The entrepreneur behind a tool designed to massage skin aggressively in order to break up cellulite is accused of "false advertising" and "gross negligence" in a lawsuit filed in California that is seeking class action status.
A group of 10 plaintiffs accused Ashley Black and her company of failing to address the alleged side effects of using the FasciaBlaster, an $89 tool sold on Amazon and elsewhere that claims to "diminish cellulite" and "blast away subcutaneous fat."
The lawsuit, filed in Los Angeles County Superior Court, argues that not only does the product “fail to deliver the aesthetic results stridently guaranteed” by the company, but that it causes a “wide array of physical injuries” including bruising, hormonal instability and strokes. When people complained about their FasciaBlaster experiences in a Facebook support group, which included more than 300,000 members, Black’s company responded with harassment and cyberbullying, the lawsuit asserts.
The company told BuzzFeed News that the allegations in "this frivolous lawsuit" are "nothing more than a shakedown effort.” The company added that "judging by the false statements in the complaint" it expected "an expedient dismissal."
The lawsuit follows a BuzzFeed News story that first reported on controversy over the company's cellulite and fat-busting device and its recommended usage techniques. The FasciaBlaster has prompted 62 reports of injury and product malfunction submitted to the FDA since October 2016, with complaints that include bruising, weight gain, and digestive issues.
FasciaBlaster users are told to heat up in a sauna, slather themselves in oil, and rigorously massage with the tool up to four times a week to purportedly break up cellulite. Bruising, according to Black, is a sign of restoring “unhealthy fascia."
But medical professionals told BuzzFeed News that these claims were not backed by firm science. Doctors said there was little evidence that massaging permanently destroys cellulite, which is created by fat compressed between a web of benign tissue between the skin and muscle called fascia.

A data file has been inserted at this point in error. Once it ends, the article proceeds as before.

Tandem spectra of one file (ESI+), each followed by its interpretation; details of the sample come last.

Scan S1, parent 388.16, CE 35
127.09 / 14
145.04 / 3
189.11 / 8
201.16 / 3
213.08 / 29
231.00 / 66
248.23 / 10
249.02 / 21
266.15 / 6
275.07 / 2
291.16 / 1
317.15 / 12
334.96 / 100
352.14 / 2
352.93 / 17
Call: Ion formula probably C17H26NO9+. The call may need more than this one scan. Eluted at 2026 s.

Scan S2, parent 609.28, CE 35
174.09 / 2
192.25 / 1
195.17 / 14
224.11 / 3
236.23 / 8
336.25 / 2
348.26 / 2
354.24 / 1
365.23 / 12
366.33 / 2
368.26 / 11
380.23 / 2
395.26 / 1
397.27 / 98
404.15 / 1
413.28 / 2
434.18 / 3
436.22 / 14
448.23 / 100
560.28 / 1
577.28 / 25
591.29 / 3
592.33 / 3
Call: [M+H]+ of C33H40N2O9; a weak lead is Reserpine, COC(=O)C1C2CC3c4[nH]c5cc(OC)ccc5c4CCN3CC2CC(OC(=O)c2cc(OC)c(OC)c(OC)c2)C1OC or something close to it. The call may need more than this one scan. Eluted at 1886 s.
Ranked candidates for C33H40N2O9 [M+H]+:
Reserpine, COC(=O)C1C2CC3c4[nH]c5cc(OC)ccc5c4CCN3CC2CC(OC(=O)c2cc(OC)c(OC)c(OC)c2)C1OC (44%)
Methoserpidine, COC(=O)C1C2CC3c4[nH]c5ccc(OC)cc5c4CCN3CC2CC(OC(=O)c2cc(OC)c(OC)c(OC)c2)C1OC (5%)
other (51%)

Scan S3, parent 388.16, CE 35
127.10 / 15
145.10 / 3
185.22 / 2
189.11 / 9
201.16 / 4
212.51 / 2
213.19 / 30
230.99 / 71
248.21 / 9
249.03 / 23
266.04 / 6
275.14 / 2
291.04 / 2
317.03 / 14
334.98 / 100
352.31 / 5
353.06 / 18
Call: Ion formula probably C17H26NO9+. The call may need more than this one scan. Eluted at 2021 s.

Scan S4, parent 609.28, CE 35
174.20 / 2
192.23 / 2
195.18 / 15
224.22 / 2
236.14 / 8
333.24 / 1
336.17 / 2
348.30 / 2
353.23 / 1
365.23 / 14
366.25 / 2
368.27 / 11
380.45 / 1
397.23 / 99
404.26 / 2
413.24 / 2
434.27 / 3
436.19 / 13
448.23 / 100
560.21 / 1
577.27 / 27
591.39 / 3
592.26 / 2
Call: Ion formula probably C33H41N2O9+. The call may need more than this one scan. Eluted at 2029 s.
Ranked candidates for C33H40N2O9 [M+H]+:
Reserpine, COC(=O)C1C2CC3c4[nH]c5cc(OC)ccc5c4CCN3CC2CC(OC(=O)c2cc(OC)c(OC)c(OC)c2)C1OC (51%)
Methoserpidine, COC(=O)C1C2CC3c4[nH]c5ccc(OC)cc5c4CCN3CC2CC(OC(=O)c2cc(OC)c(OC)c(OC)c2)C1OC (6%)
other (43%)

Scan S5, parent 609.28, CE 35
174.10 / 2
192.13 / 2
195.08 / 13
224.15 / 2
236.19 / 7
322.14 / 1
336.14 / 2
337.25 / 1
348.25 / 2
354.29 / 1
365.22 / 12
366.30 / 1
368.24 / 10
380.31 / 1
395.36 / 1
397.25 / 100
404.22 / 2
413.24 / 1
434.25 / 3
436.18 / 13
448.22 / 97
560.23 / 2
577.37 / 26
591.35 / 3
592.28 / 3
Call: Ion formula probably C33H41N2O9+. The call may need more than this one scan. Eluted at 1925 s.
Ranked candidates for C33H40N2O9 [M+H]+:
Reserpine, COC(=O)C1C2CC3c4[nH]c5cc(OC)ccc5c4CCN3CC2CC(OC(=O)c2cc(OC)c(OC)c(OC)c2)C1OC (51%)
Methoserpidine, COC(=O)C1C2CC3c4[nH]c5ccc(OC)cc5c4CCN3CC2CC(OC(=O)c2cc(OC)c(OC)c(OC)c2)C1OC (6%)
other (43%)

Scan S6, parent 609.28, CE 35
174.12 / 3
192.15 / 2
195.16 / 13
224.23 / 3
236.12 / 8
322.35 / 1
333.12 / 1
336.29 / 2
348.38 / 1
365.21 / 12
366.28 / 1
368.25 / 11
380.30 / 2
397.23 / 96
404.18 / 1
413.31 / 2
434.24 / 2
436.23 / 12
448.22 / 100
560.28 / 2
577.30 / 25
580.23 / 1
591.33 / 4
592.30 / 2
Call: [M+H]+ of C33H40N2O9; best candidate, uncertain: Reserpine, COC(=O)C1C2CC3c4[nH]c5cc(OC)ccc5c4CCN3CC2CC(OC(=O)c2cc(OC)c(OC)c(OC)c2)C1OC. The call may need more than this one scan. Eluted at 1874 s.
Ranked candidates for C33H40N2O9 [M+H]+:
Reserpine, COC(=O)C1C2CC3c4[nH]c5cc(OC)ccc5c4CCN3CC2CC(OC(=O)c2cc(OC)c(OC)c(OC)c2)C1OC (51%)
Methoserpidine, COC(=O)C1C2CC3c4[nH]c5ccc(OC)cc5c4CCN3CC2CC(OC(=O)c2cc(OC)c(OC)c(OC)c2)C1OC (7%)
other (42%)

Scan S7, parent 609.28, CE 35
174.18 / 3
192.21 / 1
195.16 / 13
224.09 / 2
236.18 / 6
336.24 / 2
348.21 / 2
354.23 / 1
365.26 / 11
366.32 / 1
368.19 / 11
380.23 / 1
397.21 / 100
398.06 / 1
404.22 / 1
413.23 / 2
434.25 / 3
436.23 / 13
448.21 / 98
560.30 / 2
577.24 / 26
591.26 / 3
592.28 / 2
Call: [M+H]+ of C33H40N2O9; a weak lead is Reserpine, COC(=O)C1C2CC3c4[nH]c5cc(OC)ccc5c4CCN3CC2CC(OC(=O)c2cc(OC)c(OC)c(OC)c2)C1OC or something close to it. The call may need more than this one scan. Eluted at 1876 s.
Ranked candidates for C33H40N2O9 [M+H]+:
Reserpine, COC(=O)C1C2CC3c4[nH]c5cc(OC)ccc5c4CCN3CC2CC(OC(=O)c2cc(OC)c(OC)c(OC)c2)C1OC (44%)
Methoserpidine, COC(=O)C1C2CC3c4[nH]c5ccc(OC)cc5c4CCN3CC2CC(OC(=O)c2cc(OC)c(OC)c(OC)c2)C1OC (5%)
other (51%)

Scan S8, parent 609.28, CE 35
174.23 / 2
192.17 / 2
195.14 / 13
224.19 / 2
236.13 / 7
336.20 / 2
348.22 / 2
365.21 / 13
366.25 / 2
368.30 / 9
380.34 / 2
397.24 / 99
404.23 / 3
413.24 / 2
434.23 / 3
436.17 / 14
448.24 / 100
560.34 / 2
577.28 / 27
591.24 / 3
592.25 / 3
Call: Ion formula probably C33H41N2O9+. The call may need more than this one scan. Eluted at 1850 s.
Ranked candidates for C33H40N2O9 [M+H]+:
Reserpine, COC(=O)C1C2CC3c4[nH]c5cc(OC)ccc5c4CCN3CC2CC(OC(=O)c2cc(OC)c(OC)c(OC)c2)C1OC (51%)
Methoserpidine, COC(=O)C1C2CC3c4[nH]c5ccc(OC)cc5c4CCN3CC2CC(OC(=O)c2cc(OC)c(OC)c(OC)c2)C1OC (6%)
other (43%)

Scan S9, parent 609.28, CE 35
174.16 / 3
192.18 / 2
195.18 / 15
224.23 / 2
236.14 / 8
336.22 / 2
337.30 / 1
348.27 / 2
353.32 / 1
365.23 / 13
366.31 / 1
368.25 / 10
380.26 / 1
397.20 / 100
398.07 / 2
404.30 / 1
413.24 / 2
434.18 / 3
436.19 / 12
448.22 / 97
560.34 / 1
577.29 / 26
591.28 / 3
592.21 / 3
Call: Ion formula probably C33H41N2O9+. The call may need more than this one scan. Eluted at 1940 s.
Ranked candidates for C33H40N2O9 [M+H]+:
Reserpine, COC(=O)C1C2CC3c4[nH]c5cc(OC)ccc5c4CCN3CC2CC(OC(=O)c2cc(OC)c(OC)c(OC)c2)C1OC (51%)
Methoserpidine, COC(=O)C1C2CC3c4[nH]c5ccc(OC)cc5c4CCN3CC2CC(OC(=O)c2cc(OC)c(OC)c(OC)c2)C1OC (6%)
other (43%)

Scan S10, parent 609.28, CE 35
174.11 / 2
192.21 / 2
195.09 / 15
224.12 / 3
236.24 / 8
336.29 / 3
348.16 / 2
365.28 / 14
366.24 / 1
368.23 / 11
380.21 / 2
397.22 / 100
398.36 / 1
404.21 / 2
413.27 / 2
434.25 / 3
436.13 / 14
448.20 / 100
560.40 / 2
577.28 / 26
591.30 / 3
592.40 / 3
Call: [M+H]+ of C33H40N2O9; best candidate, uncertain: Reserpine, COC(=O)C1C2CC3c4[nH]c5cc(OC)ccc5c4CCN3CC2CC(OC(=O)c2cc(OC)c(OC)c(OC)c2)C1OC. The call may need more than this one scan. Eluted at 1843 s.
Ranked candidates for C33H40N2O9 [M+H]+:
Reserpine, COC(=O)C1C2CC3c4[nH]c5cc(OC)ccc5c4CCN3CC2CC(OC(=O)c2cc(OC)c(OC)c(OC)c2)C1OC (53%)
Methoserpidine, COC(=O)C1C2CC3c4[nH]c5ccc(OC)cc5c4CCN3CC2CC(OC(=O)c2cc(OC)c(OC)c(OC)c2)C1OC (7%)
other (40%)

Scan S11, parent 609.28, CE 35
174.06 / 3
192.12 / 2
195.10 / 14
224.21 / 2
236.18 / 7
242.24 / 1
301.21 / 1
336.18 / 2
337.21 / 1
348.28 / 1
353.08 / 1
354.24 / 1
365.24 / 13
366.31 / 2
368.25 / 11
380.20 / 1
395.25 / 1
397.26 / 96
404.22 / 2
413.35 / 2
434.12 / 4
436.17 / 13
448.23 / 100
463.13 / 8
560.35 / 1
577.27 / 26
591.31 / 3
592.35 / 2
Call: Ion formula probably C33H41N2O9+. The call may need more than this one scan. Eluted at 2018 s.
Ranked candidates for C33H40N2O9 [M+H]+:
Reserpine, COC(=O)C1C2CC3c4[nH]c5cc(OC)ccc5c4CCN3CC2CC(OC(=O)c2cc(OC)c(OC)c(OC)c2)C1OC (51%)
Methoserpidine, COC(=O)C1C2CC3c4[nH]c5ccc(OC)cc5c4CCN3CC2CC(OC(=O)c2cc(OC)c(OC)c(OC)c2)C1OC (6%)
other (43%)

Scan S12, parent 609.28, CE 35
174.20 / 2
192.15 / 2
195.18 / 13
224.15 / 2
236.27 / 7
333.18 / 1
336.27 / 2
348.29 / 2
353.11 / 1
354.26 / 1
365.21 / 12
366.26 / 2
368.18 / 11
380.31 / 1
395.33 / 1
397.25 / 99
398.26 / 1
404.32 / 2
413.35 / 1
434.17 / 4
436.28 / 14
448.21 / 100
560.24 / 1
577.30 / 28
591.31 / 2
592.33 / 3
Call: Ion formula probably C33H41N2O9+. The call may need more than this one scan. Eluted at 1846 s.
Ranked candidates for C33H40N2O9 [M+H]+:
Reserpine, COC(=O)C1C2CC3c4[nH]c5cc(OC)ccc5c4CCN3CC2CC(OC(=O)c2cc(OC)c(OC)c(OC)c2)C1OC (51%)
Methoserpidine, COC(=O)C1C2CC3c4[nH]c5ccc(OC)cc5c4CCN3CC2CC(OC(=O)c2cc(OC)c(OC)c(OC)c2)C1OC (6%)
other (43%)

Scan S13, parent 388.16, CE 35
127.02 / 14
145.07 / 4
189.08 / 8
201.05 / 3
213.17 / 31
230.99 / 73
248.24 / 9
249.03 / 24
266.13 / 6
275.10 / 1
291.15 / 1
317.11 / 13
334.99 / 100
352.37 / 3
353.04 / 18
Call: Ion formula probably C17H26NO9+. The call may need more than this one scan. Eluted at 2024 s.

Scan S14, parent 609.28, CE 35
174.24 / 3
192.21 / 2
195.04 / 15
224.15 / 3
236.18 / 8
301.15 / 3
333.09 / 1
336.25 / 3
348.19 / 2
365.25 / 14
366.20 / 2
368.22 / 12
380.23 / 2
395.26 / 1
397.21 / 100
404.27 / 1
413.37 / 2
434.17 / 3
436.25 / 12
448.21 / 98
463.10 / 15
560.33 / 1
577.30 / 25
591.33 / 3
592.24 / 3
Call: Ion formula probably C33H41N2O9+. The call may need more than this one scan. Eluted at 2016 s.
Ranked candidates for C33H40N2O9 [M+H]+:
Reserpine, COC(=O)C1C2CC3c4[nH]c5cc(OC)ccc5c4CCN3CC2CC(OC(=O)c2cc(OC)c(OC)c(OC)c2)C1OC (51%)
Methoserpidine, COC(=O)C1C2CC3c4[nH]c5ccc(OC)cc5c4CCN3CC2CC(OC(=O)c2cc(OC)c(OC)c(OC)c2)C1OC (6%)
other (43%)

John Morton, chief of bariatric and minimally invasive surgery at Stanford Health Care, told BuzzFeed News that a bruise is essentially a collection of blood beneath the skin and it does "not equal fascia being broken up.”
Although Black asserts that the FasciaBlaster doesn’t bruise healthy tissue when properly used, Morton noted that “any skin can get bruised. It doesn’t matter if it’s healthy or not.”
Perrin F. Disner, the attorney representing the plaintiffs, told BuzzFeed News that Black's company's behavior "is morally reprehensible."
"It's bad enough when some new beauty fad fails to provide the advertised results — junkyards are brimming with every pricey gimmick that overpromised and underperformed," he said.
"Worse, though, is when you wish that the latest gadget had merely failed to do what it was supposed to, because now you're also very sick, while the company claims there have been no complaints and tells 300,000+ people to ignore you because you're just a lying troll," Disner added.
Plaintiffs in the suit describe nausea, fatigue, body aches, and depression immediately following their use of the FasciaBlaster tool and protocols. Sue Grickly, one of the plaintiffs, claims that after three weeks of using the device, she felt burning pain in her neck and shoulder and was subsequently diagnosed with a pinched nerve.
Later, Grickly said, she felt a pain in her hip that was so severe she was unable to walk. An ambulance brought her to the emergency room, where doctors told her she had internal bleeding from a blood vessel that had burst. Her related medical bills amount to roughly $23,800, of which she has paid more than $6,750, according to the lawsuit.